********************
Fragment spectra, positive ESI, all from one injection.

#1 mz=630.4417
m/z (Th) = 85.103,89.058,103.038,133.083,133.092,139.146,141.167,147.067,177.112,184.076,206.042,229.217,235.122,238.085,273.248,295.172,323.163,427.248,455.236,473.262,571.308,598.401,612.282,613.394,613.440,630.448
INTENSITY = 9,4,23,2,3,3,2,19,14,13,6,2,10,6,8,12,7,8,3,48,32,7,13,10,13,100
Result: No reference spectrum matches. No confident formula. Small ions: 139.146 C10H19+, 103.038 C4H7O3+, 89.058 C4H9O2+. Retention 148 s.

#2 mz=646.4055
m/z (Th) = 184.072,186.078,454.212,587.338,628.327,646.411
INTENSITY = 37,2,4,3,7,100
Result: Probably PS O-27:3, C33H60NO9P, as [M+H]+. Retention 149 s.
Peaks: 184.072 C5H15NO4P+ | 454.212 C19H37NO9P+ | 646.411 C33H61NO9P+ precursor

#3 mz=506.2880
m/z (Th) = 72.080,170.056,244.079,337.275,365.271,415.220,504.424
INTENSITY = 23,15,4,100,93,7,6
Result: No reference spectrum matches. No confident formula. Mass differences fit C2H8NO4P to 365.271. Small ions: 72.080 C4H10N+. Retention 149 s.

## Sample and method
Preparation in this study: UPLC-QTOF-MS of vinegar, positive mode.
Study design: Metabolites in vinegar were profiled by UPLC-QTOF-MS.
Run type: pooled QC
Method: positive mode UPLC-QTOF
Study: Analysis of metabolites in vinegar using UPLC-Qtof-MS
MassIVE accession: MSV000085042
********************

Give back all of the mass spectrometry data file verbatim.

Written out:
Fragment spectra, positive ESI, all from one injection.

#1 mz=630.4417
m/z (Th) = 85.103,89.058,103.038,133.083,133.092,139.146,141.167,147.067,177.112,184.076,206.042,229.217,235.122,238.085,273.248,295.172,323.163,427.248,455.236,473.262,571.308,598.401,612.282,613.394,613.440,630.448
INTENSITY = 9,4,23,2,3,3,2,19,14,13,6,2,10,6,8,12,7,8,3,48,32,7,13,10,13,100
Result: No reference spectrum matches. No confident formula. Small ions: 139.146 C10H19+, 103.038 C4H7O3+, 89.058 C4H9O2+. Retention 148 s.

#2 mz=646.4055
m/z (Th) = 184.072,186.078,454.212,587.338,628.327,646.411
INTENSITY = 37,2,4,3,7,100
Result: Probably PS O-27:3, C33H60NO9P, as [M+H]+. Retention 149 s.
Peaks: 184.072 C5H15NO4P+ | 454.212 C19H37NO9P+ | 646.411 C33H61NO9P+ precursor

#3 mz=506.2880
m/z (Th) = 72.080,170.056,244.079,337.275,365.271,415.220,504.424
INTENSITY = 23,15,4,100,93,7,6
Result: No reference spectrum matches. No confident formula. Mass differences fit C2H8NO4P to 365.271. Small ions: 72.080 C4H10N+. Retention 149 s.

## Sample and method
Preparation in this study: UPLC-QTOF-MS of vinegar, positive mode.
Study design: Metabolites in vinegar were profiled by UPLC-QTOF-MS.
Run type: pooled QC
Method: positive mode UPLC-QTOF
Study: Analysis of metabolites in vinegar using UPLC-Qtof-MS
MassIVE accession: MSV000085042